• Two respondents told stories of less than successful results, which were attributed to deficiencies in how the process was executed in their specific situations and an inability, due to changing business conditions, to follow through on GE Work-Out-generated initiatives.

IV. DETAILED SUMMARY

By Question

Question #1

We asked: “In the past, what motivated you to buy or get involved with GE Work-Out?”

What respondents said:

  • The largest number of respondents — nearly 40% 2  — cited internal boundary reduction as a goal for engaging in GE Work-Outs: the desire to “team internally;” to move from working “in silos” to a “process” orientation.
  • Over 30% saw it as a way of getting their organizations to confront a “significant business issue,” to “learn the issue quickly” and develop “ownership” for it within the workforce.
  • Close to 20% saw it as a tool for “speeding up the decision-making process,” vs. what they described as the more “standard,” “drawn-out” ways decisions typically get made.
  • “Employee involvement” was mentioned as a purchase factor by over 20%, with one respondent highlighting the “intensity” of involvement GE Work-Outs provide. One respondent stressed GE Work-Outs as way to “involve employees in the decision-making process,” while another asserted, “people have the answers and expertise,” and Work-Out provides a vehicle to access that resource.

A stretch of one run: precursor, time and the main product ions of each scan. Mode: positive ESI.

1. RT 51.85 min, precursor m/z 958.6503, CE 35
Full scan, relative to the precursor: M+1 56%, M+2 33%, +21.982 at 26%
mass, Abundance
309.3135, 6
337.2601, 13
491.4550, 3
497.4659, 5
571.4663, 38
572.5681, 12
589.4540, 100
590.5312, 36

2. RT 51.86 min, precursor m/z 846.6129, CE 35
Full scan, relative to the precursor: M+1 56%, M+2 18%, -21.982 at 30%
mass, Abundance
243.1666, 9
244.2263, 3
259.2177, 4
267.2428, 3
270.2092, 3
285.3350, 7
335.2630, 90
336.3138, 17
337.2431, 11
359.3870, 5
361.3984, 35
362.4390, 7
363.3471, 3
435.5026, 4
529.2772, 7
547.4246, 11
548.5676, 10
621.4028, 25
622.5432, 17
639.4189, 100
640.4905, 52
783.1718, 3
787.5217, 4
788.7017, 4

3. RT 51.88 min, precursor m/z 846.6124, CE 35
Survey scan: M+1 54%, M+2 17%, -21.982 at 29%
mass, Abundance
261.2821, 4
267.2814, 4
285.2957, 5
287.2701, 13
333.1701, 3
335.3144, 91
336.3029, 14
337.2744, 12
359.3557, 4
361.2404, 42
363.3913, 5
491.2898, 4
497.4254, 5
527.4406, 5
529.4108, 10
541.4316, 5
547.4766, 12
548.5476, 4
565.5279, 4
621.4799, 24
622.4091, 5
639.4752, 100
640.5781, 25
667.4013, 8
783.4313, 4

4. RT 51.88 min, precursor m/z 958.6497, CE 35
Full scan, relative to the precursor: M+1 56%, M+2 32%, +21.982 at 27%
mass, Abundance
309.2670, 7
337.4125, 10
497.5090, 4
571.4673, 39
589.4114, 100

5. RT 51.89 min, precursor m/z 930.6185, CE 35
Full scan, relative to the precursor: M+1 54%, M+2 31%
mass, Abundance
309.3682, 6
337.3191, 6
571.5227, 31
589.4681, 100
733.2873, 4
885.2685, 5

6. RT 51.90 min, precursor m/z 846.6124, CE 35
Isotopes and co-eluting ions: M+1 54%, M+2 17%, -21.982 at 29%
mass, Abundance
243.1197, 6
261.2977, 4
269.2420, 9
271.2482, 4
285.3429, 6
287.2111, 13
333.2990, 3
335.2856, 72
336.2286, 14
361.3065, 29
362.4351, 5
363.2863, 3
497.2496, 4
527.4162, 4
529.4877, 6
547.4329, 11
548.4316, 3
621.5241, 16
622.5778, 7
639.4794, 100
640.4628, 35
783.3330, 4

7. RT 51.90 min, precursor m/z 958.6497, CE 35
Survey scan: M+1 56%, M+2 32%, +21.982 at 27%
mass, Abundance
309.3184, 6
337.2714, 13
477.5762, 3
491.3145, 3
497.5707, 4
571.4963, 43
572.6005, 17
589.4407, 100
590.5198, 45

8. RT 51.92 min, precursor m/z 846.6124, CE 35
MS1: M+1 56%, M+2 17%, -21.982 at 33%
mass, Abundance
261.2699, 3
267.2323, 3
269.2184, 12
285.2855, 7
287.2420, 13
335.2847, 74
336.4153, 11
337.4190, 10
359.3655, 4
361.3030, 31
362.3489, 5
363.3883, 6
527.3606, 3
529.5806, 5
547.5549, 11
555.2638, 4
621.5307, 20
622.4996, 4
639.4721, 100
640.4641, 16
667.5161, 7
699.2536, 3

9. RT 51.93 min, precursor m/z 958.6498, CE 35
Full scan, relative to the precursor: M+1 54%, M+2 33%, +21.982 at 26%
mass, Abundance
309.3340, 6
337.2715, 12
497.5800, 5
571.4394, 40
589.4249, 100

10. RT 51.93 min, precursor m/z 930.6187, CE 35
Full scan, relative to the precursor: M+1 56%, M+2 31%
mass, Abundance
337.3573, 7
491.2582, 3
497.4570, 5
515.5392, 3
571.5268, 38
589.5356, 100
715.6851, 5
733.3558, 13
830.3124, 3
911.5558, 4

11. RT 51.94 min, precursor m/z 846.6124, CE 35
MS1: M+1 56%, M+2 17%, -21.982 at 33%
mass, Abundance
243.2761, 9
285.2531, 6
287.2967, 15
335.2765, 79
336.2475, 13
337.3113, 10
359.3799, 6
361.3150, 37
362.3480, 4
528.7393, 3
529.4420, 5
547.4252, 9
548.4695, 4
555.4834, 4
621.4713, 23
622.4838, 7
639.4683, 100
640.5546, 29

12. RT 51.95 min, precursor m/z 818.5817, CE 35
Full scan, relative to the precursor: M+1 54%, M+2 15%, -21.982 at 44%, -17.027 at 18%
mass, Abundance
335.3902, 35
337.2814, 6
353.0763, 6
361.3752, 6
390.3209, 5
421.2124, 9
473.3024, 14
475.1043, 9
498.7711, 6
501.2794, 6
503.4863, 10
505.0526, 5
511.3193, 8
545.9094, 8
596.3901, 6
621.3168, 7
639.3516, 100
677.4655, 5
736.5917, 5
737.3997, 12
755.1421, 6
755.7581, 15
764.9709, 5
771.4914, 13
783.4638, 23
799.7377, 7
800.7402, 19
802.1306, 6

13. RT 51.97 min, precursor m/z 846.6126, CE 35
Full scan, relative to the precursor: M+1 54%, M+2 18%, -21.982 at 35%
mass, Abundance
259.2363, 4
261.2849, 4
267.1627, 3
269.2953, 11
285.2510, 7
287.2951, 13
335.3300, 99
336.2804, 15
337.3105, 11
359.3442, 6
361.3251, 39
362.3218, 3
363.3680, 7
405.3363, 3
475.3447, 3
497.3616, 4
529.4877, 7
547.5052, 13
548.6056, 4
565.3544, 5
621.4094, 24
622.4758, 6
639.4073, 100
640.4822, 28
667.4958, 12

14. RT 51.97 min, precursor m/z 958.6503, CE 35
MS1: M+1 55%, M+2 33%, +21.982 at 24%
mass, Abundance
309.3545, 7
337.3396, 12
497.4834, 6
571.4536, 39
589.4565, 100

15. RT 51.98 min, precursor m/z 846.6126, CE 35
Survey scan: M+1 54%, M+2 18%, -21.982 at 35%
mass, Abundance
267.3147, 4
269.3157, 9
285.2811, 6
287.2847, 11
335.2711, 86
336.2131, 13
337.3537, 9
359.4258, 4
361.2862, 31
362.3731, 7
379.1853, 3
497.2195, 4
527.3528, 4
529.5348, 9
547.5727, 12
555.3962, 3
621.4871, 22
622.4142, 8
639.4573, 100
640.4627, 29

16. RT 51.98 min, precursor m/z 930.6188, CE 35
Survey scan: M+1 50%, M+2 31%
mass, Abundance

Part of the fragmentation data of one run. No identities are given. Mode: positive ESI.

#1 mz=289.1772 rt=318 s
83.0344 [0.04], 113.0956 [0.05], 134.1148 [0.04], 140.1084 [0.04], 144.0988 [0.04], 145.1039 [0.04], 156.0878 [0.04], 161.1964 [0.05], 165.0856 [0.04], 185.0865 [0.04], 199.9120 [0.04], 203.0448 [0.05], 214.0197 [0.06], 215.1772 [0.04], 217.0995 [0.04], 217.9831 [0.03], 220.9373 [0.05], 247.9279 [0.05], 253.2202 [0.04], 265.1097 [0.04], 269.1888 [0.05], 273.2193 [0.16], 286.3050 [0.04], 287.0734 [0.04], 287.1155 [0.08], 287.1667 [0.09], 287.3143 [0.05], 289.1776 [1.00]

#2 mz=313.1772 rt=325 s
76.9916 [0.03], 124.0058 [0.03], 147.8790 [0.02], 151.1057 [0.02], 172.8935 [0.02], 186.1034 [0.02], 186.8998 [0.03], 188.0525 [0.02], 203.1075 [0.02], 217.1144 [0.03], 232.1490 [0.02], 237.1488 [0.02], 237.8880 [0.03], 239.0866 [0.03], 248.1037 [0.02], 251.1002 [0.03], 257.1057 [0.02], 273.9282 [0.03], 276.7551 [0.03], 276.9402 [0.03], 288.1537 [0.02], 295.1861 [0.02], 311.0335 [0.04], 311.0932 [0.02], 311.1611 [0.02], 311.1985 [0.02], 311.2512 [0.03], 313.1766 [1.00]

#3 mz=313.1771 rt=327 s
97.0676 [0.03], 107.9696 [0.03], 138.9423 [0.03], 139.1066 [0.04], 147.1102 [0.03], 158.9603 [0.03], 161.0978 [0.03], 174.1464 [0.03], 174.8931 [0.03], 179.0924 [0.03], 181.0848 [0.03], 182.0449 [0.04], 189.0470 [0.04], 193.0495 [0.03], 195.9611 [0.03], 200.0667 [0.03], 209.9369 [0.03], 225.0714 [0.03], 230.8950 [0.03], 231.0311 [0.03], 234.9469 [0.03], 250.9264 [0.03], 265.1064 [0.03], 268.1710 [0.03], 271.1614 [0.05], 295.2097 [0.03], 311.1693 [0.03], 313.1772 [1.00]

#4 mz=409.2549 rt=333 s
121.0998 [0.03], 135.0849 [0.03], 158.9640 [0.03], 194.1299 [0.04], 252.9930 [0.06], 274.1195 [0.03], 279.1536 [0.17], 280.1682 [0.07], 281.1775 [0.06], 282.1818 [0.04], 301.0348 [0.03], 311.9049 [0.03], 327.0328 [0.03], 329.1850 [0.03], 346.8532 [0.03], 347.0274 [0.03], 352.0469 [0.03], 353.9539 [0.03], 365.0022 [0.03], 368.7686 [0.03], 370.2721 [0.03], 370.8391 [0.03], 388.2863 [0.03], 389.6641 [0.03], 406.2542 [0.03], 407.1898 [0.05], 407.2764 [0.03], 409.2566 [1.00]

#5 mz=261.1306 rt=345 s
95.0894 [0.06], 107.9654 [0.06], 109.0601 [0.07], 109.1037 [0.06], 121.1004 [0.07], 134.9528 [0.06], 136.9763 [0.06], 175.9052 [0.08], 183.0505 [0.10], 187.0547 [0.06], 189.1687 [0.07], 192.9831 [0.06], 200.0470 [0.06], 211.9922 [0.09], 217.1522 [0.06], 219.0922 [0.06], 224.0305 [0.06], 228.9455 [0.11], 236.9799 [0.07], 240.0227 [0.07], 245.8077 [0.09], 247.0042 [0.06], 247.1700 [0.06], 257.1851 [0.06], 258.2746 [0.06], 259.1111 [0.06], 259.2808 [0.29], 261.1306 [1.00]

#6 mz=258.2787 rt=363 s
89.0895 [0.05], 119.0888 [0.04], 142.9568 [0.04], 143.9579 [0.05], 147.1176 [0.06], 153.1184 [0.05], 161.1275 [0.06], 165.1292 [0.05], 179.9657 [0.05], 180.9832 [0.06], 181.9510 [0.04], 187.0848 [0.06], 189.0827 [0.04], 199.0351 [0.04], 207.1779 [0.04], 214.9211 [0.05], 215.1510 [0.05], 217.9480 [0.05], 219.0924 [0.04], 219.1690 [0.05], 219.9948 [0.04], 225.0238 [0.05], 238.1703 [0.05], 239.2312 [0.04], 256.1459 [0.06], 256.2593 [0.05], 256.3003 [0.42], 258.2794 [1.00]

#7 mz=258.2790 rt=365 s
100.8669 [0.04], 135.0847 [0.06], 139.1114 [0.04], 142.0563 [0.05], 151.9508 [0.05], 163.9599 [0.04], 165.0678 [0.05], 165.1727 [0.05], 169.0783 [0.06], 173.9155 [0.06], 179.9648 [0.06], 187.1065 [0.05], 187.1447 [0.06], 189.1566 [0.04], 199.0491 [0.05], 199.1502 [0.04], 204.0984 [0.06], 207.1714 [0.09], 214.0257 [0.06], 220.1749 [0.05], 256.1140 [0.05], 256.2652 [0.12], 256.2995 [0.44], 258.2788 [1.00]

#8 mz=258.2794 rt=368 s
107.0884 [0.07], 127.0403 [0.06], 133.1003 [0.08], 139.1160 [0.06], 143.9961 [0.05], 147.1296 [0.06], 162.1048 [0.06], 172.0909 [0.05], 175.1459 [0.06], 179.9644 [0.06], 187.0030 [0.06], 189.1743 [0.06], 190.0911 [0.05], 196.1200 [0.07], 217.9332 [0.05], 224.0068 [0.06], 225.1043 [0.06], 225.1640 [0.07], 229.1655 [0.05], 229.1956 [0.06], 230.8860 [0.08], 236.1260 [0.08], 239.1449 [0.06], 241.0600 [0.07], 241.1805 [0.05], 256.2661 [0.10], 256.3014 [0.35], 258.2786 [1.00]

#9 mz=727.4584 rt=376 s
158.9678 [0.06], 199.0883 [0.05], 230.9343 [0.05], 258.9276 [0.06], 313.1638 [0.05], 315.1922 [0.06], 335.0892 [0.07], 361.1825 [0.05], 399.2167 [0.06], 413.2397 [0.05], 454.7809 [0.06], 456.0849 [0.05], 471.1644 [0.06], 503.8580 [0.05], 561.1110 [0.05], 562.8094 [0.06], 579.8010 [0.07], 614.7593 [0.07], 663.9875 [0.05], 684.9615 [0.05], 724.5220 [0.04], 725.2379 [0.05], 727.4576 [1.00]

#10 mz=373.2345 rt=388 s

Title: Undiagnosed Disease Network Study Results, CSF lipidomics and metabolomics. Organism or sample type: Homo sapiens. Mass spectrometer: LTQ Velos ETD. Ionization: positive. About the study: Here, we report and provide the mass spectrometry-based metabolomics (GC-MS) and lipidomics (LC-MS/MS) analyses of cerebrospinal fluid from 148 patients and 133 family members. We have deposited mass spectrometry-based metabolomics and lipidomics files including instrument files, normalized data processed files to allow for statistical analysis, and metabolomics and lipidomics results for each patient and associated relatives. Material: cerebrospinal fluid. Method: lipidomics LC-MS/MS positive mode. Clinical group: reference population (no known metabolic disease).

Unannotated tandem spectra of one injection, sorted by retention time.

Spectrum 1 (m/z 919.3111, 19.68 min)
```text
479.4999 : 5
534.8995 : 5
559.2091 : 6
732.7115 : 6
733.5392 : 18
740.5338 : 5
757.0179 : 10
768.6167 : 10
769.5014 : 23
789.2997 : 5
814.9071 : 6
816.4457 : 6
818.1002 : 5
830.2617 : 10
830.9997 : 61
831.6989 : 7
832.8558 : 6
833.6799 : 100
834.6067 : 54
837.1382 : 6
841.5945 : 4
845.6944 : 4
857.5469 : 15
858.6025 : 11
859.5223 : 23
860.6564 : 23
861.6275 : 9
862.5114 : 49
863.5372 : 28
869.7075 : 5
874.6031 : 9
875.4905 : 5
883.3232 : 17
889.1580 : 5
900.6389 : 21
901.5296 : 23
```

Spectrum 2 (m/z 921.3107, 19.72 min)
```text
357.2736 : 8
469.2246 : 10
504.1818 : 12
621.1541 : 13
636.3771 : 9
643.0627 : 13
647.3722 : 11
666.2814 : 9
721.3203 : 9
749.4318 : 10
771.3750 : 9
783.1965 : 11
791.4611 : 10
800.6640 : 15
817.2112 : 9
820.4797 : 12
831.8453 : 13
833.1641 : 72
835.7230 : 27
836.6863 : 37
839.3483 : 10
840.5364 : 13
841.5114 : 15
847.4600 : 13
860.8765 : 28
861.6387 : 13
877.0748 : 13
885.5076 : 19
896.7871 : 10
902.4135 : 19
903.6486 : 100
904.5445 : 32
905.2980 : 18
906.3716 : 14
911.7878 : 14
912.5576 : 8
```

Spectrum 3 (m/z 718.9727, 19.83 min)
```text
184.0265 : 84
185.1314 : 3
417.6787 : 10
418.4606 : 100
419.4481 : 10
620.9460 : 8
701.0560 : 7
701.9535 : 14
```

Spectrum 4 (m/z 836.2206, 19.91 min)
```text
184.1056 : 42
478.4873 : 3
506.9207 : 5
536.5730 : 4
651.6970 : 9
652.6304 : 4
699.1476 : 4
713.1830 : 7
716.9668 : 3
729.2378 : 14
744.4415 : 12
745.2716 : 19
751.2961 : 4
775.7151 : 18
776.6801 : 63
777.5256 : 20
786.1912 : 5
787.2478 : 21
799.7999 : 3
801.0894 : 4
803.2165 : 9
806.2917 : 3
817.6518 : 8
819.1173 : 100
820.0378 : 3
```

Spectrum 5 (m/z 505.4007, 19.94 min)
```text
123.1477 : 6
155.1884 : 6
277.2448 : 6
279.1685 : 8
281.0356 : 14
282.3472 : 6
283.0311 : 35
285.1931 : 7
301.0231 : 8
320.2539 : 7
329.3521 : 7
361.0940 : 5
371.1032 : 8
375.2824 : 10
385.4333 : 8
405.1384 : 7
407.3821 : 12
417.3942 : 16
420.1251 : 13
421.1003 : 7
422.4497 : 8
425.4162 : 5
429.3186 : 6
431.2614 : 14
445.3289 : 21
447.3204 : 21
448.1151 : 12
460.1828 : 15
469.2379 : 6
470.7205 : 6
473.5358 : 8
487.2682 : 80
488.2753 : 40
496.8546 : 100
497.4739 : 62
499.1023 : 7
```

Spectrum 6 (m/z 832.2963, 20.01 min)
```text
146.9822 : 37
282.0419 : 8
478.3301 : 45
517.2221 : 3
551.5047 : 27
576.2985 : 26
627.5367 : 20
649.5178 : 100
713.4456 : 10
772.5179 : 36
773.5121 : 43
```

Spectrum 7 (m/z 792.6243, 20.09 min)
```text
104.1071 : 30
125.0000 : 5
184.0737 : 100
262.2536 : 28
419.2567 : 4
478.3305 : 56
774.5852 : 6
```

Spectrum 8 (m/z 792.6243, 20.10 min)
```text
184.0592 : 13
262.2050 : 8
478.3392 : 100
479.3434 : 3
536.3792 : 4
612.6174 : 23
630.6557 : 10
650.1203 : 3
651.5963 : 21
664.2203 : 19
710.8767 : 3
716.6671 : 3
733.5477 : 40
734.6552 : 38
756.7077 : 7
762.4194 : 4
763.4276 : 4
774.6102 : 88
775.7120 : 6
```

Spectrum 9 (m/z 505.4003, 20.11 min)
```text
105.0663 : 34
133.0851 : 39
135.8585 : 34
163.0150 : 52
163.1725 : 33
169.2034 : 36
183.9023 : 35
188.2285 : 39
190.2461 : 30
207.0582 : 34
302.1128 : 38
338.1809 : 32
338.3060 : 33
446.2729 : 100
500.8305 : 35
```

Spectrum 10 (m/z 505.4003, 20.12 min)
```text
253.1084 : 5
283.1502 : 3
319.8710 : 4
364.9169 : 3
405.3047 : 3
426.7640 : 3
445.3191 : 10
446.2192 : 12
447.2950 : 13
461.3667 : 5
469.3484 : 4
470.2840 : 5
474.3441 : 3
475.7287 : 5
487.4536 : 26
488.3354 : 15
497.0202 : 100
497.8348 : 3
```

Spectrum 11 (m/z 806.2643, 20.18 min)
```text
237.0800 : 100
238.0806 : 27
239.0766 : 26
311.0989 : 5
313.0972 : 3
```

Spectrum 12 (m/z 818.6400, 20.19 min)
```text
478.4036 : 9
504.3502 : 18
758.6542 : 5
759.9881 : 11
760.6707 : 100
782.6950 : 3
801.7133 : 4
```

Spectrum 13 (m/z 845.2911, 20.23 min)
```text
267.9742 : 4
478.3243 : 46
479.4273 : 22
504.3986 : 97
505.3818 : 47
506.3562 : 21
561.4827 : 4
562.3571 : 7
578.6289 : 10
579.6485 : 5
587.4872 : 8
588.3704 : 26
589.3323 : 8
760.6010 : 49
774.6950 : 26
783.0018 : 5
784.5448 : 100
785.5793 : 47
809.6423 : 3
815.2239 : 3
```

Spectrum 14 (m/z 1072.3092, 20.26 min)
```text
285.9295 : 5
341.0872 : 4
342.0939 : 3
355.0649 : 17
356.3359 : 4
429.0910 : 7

• Other elements mentioned as reasons for purchase:
    • ==> as a way of getting “management involvement” with issues and employees; as a way of moving from a “dictatorial to ownership-oriented” style of dealing with business issues and driving greater “commitment” to results.
    • One respondent decided to use Work-Out as a way of reducing internal/external boundaries to “better team with suppliers” in a supplier-base management environment.
    • The CEO of a small company purchased Work-Out as a “more cost-effective alternative to a big-name consulting re-engineering process complete with interviews, report, etc.”
    • And, significantly, one respondent for whom a single GE Work-Out was admittedly unsuccessful describes the purchase motivation as the “mandated,” “silver-bullet solution” component of an “existing change-management effort.”

Question #2

We asked: “What aspects/ingredients of the methodology a) were most valuable and effective? b) least valuable and effective?”

What respondents said:

a) “most valuable and effective”

  • Nearly 60% cited a benefit related to accelerated speed of decision-making, and greater momentum of implementation. As one respondent put it, “The requirement for the management team to have to decide by the conclusion of the Work-Out prevents procrastination.”
  • Nearly 30% cited the benefit of obtaining “strong buy-in at the top” as a result of personal involvement of top management in the process.